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HIPAA Rules and Disclosures During the COVID-19 Public Health Emergency

By Amanda J. Walsh

A. OCR’s Notification of Enforcement Discretion of HIPAA Rules with Respect to Telehealth

The Office for Civil Rights (OCR) at the Department of Health and Human Services (HHS) is responsible for enforcing certain regulations issued under the Health Insurance Portability and Accountability Act of 1996 (HIPAA), as amended by the Health Information Technology for Economic and Clinical Health (HITECH) Act, to protect the privacy and security of protected health information, namely the HIPAA Privacy, Security and Breach Notification Rules (the HIPAA Rules). OCR at HHS recently announced unprecedented HIPPA flexibilities in response to the COVID-19 emergency. Just last month, OCR at HHS announced that it will exercise its enforcement discretion and will waive potential penalties for HIPAA violations against healthcare providers that serve patients through remote communications technologies during the COVID-19 nationwide public health emergency.

This exercise of discretion applies to widely available communications apps, such as FaceTime or Skype, when used in good faith for any telehealth treatment or diagnostic purpose, regardless of whether the telehealth service is directly related to COVID-19. This Notification of Enforcement Discretion does not have an expiration date; rather, OCR will issue a notice to public when it is no longer exercising its enforcement discretion. Roger Severino, OCR Director, explained:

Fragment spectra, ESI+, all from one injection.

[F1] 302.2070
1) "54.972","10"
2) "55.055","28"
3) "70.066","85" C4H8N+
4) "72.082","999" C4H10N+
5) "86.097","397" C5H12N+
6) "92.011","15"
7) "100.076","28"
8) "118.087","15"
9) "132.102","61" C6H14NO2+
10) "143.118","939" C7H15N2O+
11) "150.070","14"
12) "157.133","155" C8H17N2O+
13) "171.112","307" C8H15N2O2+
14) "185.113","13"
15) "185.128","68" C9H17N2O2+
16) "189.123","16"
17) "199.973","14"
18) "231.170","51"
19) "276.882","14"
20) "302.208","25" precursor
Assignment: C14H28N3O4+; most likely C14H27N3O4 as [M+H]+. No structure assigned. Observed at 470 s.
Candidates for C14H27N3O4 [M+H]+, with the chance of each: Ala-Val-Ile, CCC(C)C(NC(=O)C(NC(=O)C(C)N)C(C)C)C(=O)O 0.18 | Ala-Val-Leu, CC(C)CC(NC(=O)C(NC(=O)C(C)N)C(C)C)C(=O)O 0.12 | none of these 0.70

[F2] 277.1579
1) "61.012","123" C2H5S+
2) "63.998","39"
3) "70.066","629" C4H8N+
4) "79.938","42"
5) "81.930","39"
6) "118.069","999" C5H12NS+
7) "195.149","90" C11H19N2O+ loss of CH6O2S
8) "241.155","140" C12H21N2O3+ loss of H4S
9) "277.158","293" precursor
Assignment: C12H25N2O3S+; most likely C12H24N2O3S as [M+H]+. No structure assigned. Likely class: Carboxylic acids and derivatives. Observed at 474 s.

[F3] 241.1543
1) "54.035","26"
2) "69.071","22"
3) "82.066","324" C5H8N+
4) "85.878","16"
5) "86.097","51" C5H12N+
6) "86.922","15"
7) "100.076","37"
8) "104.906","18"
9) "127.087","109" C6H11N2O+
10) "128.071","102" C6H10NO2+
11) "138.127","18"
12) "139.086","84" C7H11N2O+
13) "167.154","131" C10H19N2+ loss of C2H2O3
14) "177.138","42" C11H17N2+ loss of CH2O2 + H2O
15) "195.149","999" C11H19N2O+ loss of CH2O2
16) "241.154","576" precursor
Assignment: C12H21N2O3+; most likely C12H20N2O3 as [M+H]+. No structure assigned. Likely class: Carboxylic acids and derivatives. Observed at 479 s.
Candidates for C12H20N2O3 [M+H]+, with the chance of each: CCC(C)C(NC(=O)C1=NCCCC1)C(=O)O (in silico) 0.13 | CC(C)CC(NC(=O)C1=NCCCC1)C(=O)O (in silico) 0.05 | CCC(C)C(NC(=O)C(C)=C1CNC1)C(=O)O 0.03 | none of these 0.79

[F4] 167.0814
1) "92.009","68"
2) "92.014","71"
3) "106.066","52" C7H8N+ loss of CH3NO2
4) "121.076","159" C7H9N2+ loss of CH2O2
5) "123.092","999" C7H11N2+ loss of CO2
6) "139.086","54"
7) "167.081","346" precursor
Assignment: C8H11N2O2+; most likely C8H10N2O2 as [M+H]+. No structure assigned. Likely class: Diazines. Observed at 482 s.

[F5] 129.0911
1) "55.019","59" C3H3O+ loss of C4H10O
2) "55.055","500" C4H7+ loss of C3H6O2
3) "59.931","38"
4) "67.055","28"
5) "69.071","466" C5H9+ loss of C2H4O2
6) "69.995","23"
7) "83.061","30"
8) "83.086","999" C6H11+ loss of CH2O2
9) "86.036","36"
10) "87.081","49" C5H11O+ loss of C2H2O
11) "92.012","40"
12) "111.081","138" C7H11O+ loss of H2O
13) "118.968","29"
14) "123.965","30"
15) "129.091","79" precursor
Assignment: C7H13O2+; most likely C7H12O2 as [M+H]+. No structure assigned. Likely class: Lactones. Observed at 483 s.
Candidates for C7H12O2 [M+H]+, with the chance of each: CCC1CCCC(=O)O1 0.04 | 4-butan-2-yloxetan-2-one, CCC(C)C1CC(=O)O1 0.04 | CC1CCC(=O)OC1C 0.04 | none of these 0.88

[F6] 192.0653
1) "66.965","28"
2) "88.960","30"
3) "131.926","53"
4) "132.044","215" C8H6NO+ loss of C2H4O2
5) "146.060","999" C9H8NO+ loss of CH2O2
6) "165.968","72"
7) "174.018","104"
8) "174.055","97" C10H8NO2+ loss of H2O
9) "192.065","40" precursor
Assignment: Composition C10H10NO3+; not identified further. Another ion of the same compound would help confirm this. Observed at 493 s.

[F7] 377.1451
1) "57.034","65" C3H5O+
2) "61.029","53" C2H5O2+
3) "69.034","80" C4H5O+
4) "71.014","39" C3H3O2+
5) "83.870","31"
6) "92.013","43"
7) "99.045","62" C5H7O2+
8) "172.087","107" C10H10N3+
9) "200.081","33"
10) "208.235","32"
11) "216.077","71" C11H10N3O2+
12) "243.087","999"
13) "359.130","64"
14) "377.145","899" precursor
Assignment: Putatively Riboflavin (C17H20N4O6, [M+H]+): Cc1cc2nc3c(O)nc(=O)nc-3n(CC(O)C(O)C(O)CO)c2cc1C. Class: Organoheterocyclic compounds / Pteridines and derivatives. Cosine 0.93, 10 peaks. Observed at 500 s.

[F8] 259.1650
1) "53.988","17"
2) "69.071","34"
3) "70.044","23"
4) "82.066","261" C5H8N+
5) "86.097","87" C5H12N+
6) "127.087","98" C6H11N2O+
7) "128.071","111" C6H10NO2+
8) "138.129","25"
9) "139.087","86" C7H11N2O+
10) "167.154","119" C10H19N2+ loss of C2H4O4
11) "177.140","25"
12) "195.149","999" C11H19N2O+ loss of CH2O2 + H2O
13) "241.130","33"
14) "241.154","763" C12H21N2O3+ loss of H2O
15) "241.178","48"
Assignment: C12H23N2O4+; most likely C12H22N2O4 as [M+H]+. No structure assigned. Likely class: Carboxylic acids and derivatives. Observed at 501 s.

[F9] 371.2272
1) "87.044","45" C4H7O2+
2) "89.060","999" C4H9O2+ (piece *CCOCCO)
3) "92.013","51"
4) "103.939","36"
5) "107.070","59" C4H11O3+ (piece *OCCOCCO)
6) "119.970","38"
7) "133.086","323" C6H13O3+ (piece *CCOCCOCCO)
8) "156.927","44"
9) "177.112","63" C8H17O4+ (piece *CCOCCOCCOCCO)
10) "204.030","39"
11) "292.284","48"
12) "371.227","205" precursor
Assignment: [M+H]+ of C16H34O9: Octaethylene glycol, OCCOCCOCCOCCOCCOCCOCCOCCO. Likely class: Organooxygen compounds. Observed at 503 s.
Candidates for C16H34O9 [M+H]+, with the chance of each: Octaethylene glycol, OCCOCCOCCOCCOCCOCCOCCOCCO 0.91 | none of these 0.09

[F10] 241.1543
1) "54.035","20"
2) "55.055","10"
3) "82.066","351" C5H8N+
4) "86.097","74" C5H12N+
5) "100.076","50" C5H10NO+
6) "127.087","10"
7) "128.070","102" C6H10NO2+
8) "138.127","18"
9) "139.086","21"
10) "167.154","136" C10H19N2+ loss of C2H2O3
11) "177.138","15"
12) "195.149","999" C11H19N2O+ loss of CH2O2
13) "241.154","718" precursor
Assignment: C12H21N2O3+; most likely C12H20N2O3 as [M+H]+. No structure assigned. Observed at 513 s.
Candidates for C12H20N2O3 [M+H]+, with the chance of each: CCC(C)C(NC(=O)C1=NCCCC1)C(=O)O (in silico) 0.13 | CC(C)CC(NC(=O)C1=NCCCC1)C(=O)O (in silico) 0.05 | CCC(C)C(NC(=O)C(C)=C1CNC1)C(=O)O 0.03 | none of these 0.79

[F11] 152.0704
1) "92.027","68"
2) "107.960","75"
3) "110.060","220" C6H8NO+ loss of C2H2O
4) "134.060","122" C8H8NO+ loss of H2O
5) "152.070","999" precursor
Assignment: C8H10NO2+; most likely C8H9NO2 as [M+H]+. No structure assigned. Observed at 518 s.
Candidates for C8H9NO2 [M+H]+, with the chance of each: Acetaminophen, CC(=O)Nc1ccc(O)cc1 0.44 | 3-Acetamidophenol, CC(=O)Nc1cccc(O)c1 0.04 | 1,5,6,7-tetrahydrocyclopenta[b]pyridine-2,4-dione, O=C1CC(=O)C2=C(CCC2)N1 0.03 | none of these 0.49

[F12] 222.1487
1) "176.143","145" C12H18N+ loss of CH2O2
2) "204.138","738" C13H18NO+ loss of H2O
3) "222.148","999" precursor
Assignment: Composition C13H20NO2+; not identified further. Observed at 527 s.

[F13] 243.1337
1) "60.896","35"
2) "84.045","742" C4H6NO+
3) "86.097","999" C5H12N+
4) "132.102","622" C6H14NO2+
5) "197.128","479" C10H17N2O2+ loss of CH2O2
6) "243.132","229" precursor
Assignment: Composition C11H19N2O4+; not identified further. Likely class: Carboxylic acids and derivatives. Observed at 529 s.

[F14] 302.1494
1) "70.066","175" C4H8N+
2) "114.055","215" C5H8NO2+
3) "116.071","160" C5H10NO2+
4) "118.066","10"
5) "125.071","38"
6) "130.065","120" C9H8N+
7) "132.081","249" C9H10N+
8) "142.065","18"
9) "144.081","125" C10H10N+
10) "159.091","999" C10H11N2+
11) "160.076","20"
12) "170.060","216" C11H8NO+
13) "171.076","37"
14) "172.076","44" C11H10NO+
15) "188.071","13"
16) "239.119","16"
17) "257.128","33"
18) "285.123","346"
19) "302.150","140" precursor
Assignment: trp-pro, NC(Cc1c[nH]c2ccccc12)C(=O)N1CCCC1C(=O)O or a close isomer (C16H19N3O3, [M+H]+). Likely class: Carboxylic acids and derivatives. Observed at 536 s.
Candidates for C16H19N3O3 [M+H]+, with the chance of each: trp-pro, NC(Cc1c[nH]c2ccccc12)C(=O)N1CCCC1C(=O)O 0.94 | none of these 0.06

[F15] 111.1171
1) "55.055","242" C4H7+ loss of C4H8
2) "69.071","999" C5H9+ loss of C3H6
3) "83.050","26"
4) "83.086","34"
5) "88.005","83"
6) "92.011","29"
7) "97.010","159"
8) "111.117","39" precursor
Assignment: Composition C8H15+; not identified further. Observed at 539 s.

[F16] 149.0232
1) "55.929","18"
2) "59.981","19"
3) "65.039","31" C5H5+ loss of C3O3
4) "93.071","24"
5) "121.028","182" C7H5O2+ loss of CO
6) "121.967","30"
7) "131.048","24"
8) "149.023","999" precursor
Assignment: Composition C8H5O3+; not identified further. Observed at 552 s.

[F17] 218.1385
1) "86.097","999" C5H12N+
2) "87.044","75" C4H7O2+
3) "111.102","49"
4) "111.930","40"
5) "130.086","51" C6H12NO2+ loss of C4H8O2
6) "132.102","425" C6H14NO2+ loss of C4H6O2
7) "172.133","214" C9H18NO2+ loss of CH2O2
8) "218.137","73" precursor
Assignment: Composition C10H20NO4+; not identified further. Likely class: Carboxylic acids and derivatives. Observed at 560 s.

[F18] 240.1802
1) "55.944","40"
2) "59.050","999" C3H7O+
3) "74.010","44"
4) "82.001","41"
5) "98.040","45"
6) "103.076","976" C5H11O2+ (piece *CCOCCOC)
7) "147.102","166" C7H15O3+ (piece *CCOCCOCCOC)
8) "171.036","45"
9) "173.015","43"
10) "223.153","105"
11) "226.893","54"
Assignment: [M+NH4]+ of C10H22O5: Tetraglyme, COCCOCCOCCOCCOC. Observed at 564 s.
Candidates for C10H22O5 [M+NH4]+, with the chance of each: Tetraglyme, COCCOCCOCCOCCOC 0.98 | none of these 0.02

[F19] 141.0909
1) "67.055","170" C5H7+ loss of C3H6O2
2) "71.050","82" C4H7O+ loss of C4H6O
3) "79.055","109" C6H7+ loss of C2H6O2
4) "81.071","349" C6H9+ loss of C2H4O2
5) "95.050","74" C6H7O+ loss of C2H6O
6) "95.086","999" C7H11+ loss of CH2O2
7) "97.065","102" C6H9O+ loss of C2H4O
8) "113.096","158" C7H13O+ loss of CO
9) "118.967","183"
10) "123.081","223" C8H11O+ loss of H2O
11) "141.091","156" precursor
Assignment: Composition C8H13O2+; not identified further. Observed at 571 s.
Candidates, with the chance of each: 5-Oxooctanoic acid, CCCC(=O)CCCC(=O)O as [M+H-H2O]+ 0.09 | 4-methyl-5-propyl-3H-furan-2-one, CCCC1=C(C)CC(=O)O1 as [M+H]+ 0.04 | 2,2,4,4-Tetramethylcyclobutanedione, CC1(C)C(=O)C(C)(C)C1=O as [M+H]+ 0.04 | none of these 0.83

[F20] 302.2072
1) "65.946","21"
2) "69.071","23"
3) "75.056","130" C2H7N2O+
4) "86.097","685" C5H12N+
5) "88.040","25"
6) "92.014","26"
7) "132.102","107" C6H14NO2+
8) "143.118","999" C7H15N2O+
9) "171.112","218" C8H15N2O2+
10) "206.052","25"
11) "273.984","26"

We are empowering medical providers to serve patients wherever they are during this national public health emergency. We are especially concerned about reaching those most at risk, including older persons and persons with disabilities.

During the COVID-19 national emergency, covered healthcare providers subject to the HIPAA Rules may seek to communicate with patients, and provide telehealth services, through remote communications technologies. This exercise of discretion applies to telehealth provided for any reason, regardless of whether the telehealth service is related to the diagnosis and treatment of health conditions related to COVID-19. Accordingly, a healthcare provider may use a video chat application to examine a patient who exhibits COVID-19 symptoms or may examine a patient for any medical condition such as a sprained ankle, dental consultation, psychological evaluation, or other non-virus related medical conditions.

Some of these remote communication technologies may not fully comply with the requirements of the HIPAA Rules. Under OCR’s Notification of Enforcement Discretion, OCR will not impose penalties for noncompliance with the regulatory requirements under the HIPAA Rules against covered health care providers in connection with the “good faith” provision of telehealth during the COVID-19 nationwide public health emergency. However, the OCR is clear that a healthcare provide may only use non-public facing remote communication technologies to communicate with patients. Non-public remote facing technologies include:

– Apple FaceTime

– Facebook Messenger video chat

– Google Hangouts video

– Zoom

– Skype

OCR also encourages healthcare providers to notify patients that these third-party applications potentially could introduce privacy risks. OCR also requires providers to enable all available encryption and privacy modes when using these third-party applications. Under OCR’s Notification of Enforcement Discretion, a covered healthcare provider may not use public facing applications, such as:

– Facebook Live

– Twitch

– TikTik

Although not required, a covered healthcare provider may seek additional privacy protections for telehealth while using video communication products. OCR recommends that these services should be provided through technology vendors that are HIPAA compliant and will enter into HIPAA Business Associate Agreements (“BAA”) in connection with the provision of their video communication products. According OCR, the list below includes some vendors that represent that they provide HIPAA-compliant video communication products and that they will enter into a HIPAA BAA: